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. China sets up fund aimed at reducing greenhouse gases

The projects, if successful, would bring in 15 billion dollars, three billion of which would go into the new fund, he said.
by Staff Writers
Beijing (AFP) Nov 9, 2007
China Friday launched a fund to steer money from the sale of emission-reduction credits into environmental projects in an attempt to curb its enormous output of greenhouse gases.

China has resisted calls to curtail its production of greenhouse gases despite expectations it will overtake the United States as the world's largest source of the gases that scientists say are raising global temperatures.

China argues that, as a developing nation, it must be allowed to let its economy, expanding at a staggering pace, continue to grow free of restraint.

The new fund will receive a portion of the money paid to Chinese companies under a global system called the Clean Development Mechanism set up under the Kyoto protocal.

Under the mechanism, industrialised countries that are required to reduce emissions under Kyoto can offset them by funding companies to set up emission-reduction projects in developing countries, such as China, that have no binding reduction targets.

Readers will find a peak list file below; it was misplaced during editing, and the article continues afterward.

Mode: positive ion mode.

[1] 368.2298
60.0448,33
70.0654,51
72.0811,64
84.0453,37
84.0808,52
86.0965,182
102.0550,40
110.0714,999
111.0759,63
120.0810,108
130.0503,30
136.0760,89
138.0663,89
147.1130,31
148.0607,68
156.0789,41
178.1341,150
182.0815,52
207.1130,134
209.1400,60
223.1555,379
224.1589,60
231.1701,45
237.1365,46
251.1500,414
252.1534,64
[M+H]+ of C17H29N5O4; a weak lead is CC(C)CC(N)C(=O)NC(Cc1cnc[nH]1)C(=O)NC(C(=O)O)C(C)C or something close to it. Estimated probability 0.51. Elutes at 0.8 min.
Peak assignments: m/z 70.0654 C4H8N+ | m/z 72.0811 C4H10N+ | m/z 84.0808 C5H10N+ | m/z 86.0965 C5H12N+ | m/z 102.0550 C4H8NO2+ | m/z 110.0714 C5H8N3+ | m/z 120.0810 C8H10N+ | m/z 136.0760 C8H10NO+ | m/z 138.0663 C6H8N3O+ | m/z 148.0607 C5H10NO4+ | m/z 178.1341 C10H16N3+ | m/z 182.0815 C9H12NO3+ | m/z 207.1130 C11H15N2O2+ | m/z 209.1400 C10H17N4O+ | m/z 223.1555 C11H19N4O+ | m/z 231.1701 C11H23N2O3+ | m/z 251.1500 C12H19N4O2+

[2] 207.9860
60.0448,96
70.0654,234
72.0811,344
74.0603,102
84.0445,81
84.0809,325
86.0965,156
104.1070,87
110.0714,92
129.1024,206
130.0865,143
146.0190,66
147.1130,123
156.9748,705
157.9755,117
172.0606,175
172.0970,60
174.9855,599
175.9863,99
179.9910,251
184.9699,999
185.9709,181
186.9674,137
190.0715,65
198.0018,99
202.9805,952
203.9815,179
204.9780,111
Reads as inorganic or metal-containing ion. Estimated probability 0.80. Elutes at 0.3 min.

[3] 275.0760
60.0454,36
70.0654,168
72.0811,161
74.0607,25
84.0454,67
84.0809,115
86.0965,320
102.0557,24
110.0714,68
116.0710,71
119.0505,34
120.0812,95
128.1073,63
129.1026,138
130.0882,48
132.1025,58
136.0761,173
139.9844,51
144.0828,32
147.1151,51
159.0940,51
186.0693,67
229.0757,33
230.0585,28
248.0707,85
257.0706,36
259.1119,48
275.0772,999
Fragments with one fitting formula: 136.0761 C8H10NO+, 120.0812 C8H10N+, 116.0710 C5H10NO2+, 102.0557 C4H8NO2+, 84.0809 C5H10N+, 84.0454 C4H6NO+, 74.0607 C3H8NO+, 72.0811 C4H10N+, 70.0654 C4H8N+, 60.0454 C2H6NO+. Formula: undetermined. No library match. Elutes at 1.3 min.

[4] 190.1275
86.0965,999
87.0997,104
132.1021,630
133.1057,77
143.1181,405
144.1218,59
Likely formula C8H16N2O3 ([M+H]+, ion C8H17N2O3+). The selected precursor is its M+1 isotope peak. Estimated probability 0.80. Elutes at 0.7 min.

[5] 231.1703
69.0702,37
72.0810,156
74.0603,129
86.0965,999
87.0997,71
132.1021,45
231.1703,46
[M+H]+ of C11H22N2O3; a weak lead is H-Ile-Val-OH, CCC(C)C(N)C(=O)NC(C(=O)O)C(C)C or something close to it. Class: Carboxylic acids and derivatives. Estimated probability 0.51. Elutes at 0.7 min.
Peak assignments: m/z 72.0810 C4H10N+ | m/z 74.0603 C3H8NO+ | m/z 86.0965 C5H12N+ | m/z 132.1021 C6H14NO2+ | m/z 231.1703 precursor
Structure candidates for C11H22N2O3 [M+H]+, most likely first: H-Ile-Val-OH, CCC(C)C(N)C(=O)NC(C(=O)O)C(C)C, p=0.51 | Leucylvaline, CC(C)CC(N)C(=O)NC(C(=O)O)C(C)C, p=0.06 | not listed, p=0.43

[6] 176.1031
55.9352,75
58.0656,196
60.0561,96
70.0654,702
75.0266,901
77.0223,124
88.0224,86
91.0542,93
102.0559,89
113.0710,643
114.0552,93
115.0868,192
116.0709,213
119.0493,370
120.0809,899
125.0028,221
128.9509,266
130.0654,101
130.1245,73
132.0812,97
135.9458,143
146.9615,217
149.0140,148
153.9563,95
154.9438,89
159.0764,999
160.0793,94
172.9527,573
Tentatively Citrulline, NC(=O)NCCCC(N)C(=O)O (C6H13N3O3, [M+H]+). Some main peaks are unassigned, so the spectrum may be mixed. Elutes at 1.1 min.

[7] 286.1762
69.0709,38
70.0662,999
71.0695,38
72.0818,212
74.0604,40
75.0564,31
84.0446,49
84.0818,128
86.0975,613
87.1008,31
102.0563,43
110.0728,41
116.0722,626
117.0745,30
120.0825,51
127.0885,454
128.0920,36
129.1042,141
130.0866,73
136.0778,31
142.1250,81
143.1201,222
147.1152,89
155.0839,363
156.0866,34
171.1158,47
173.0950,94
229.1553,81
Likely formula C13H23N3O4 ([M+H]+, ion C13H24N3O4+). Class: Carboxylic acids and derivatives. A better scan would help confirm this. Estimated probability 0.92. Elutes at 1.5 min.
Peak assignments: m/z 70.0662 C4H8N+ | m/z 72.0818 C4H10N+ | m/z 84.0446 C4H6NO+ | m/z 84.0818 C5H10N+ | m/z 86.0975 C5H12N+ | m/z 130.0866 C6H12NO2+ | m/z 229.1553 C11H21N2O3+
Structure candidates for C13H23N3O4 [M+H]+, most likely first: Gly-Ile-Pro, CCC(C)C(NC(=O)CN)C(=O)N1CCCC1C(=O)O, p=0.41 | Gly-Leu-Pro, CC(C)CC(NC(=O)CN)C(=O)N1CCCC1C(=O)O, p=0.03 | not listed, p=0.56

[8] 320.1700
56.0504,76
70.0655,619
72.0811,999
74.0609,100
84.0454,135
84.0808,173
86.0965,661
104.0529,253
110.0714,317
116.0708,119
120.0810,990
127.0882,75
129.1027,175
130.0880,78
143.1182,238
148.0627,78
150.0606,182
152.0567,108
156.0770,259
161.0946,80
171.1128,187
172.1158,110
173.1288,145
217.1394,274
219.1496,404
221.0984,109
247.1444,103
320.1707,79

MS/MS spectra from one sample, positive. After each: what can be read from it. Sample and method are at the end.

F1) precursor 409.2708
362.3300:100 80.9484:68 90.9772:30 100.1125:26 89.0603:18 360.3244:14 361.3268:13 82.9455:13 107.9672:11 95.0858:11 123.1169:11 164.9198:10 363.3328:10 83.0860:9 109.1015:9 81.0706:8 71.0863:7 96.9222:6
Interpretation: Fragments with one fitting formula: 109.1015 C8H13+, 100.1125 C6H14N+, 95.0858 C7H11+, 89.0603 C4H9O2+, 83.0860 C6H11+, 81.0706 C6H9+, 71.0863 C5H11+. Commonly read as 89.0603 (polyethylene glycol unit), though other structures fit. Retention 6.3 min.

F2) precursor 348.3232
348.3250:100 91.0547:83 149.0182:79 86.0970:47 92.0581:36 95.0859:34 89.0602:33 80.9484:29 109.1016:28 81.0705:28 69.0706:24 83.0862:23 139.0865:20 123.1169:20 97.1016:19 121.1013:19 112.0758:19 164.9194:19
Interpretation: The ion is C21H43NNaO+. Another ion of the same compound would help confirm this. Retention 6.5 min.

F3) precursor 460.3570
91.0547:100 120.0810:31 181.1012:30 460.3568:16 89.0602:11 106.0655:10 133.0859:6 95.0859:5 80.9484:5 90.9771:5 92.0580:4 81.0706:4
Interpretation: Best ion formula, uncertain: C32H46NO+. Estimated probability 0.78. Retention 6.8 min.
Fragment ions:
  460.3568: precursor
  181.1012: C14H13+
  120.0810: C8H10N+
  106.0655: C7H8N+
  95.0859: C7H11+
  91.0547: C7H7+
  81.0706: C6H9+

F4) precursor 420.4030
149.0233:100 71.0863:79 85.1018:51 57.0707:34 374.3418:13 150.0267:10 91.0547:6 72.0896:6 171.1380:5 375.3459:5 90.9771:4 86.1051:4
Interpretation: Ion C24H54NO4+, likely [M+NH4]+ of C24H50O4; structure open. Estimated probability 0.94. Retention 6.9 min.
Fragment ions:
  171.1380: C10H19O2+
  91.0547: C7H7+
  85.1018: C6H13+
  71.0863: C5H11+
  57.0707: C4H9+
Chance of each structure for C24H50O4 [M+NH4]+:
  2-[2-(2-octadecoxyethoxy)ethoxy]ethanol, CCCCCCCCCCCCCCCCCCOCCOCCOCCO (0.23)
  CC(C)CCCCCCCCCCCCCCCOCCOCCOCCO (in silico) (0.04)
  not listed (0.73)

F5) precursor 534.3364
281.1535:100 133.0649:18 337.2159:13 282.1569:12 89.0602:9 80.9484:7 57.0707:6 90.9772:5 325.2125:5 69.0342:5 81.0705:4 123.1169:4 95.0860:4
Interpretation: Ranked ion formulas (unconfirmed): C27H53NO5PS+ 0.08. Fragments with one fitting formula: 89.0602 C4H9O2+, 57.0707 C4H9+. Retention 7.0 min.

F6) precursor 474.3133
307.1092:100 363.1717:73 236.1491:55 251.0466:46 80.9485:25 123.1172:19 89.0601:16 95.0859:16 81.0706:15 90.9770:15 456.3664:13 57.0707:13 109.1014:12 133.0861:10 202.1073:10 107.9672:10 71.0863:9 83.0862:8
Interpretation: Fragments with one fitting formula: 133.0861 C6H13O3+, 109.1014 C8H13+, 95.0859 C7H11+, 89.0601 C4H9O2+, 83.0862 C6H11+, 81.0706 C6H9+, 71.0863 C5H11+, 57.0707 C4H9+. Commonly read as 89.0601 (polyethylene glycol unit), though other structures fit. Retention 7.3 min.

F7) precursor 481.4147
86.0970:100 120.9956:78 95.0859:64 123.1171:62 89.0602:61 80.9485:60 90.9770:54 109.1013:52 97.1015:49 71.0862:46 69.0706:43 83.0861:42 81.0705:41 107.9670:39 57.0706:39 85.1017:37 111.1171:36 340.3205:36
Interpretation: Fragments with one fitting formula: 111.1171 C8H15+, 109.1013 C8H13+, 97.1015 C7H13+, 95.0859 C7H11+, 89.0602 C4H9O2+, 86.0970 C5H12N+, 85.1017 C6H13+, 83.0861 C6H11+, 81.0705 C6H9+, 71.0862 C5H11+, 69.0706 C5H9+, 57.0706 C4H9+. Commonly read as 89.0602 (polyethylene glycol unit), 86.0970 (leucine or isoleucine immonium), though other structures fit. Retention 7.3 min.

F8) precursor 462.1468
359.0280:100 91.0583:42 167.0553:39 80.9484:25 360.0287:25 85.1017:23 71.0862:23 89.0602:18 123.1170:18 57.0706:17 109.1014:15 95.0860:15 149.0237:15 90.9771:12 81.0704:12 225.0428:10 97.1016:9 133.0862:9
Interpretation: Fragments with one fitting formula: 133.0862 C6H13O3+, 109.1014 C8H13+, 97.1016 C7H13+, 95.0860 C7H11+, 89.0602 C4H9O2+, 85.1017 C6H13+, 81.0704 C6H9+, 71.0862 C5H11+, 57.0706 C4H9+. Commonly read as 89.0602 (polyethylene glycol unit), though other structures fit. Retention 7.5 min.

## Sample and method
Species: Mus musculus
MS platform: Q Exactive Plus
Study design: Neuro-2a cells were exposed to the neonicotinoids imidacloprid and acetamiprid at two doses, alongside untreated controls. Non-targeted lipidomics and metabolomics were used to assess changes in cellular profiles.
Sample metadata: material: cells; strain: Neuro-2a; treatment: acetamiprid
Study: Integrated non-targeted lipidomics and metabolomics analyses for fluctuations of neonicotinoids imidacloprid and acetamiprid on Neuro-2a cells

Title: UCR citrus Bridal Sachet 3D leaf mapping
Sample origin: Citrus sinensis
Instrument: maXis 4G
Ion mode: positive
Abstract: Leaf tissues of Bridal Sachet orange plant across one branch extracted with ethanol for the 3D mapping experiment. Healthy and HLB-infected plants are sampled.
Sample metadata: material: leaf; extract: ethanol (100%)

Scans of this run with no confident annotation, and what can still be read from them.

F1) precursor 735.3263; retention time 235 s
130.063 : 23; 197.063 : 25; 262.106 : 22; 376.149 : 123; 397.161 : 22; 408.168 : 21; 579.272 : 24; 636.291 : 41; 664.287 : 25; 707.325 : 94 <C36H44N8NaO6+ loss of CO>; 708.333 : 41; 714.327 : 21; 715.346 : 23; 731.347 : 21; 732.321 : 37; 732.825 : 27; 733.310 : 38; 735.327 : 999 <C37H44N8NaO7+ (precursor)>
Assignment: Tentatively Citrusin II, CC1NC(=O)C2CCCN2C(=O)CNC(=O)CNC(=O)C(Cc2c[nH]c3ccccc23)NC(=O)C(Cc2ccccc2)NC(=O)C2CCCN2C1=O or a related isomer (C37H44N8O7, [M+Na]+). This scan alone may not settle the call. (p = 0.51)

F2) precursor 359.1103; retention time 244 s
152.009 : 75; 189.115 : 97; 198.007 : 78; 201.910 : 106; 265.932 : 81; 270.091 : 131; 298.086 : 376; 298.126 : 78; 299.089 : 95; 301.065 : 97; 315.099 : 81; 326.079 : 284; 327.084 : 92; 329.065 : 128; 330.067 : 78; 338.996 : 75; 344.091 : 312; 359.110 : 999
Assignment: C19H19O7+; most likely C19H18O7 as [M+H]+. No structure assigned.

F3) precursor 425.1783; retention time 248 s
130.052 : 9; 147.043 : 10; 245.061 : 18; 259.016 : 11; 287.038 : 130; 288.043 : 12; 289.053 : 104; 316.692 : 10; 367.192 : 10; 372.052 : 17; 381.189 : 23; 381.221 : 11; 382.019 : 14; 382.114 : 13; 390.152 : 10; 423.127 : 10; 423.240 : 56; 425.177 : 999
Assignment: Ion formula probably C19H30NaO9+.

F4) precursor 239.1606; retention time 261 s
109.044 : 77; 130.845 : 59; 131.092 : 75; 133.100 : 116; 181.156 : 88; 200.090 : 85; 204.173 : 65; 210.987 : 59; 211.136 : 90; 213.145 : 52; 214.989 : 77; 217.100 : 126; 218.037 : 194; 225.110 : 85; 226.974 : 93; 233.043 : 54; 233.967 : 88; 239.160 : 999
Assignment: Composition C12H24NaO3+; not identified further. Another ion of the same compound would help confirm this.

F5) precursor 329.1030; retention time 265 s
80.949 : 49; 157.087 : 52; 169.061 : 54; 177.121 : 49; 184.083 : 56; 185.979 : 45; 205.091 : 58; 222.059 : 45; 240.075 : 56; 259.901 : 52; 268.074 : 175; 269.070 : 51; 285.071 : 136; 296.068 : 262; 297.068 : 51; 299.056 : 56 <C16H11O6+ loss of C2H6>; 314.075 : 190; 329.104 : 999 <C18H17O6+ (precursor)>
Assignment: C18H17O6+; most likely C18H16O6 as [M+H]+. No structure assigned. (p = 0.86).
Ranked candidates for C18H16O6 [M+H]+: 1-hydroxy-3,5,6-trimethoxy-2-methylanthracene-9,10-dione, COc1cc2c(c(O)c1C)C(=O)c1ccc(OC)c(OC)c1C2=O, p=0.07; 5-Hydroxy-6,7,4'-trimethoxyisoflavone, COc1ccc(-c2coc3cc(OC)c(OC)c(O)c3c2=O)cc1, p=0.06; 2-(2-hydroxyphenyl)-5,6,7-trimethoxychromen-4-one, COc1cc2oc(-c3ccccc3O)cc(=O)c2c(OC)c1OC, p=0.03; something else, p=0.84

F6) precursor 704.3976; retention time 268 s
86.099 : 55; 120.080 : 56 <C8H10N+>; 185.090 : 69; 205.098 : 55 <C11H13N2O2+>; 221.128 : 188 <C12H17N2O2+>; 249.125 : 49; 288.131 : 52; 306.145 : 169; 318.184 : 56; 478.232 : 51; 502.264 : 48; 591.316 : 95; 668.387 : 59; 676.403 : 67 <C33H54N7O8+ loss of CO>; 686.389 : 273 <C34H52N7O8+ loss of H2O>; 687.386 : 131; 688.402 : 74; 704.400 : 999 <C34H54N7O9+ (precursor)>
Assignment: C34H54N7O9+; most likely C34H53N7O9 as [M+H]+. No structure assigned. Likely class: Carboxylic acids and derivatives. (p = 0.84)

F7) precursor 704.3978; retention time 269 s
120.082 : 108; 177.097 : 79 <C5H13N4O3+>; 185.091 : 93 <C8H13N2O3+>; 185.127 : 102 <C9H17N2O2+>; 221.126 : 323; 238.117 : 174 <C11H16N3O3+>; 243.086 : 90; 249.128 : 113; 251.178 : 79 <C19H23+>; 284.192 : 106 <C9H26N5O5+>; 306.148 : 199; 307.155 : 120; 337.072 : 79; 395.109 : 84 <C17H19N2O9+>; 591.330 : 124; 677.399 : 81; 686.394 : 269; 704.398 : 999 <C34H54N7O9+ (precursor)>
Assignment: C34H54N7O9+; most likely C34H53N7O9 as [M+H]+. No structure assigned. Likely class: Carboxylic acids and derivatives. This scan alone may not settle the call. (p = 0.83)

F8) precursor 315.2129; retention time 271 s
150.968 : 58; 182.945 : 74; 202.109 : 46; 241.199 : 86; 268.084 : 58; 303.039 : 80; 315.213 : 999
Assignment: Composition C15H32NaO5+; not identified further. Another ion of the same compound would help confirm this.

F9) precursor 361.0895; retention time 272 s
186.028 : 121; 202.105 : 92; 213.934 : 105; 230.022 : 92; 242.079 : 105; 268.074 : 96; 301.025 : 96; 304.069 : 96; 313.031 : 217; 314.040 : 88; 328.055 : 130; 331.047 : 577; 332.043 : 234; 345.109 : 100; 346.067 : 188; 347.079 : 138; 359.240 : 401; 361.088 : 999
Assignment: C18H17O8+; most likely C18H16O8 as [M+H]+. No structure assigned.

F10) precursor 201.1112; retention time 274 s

China has already green-lighted 885 such CDM projects, said Xie Zhenhua, a vice minister with the National Reform and Development Commission, the nation's top economic planning body.

The projects, if successful, would bring in 15 billion dollars, three billion of which would go into the new fund, he said.

The new fund will disburse grants and loans to fund conservation-related projects in China, officials said.

"The CDM is a win-win mechanism for the world community," Xie said during a launch ceremony in Beijing.

China has not signed up to the Kyoto protocol which requires developed countries to reduce emissions by an average of 5.2 percent between 2008 and 2012 compared with 1990 levels.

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Davis CA (SPX) Nov 09, 2007
Two UC Davis geologists are taking part in the Iceland Deep Drilling Project, an international effort to learn more about the potential of geothermal energy, or extracting heat from rocks. Professors Peter Schiffman and Robert Zierenberg are working with Wilfred Elders, professor emeritus at UC Riverside, Dennis Bird at Stanford University and Mark Reed at the University of Oregon to study the chemistry that occurs at high pressures and temperatures two miles below Iceland.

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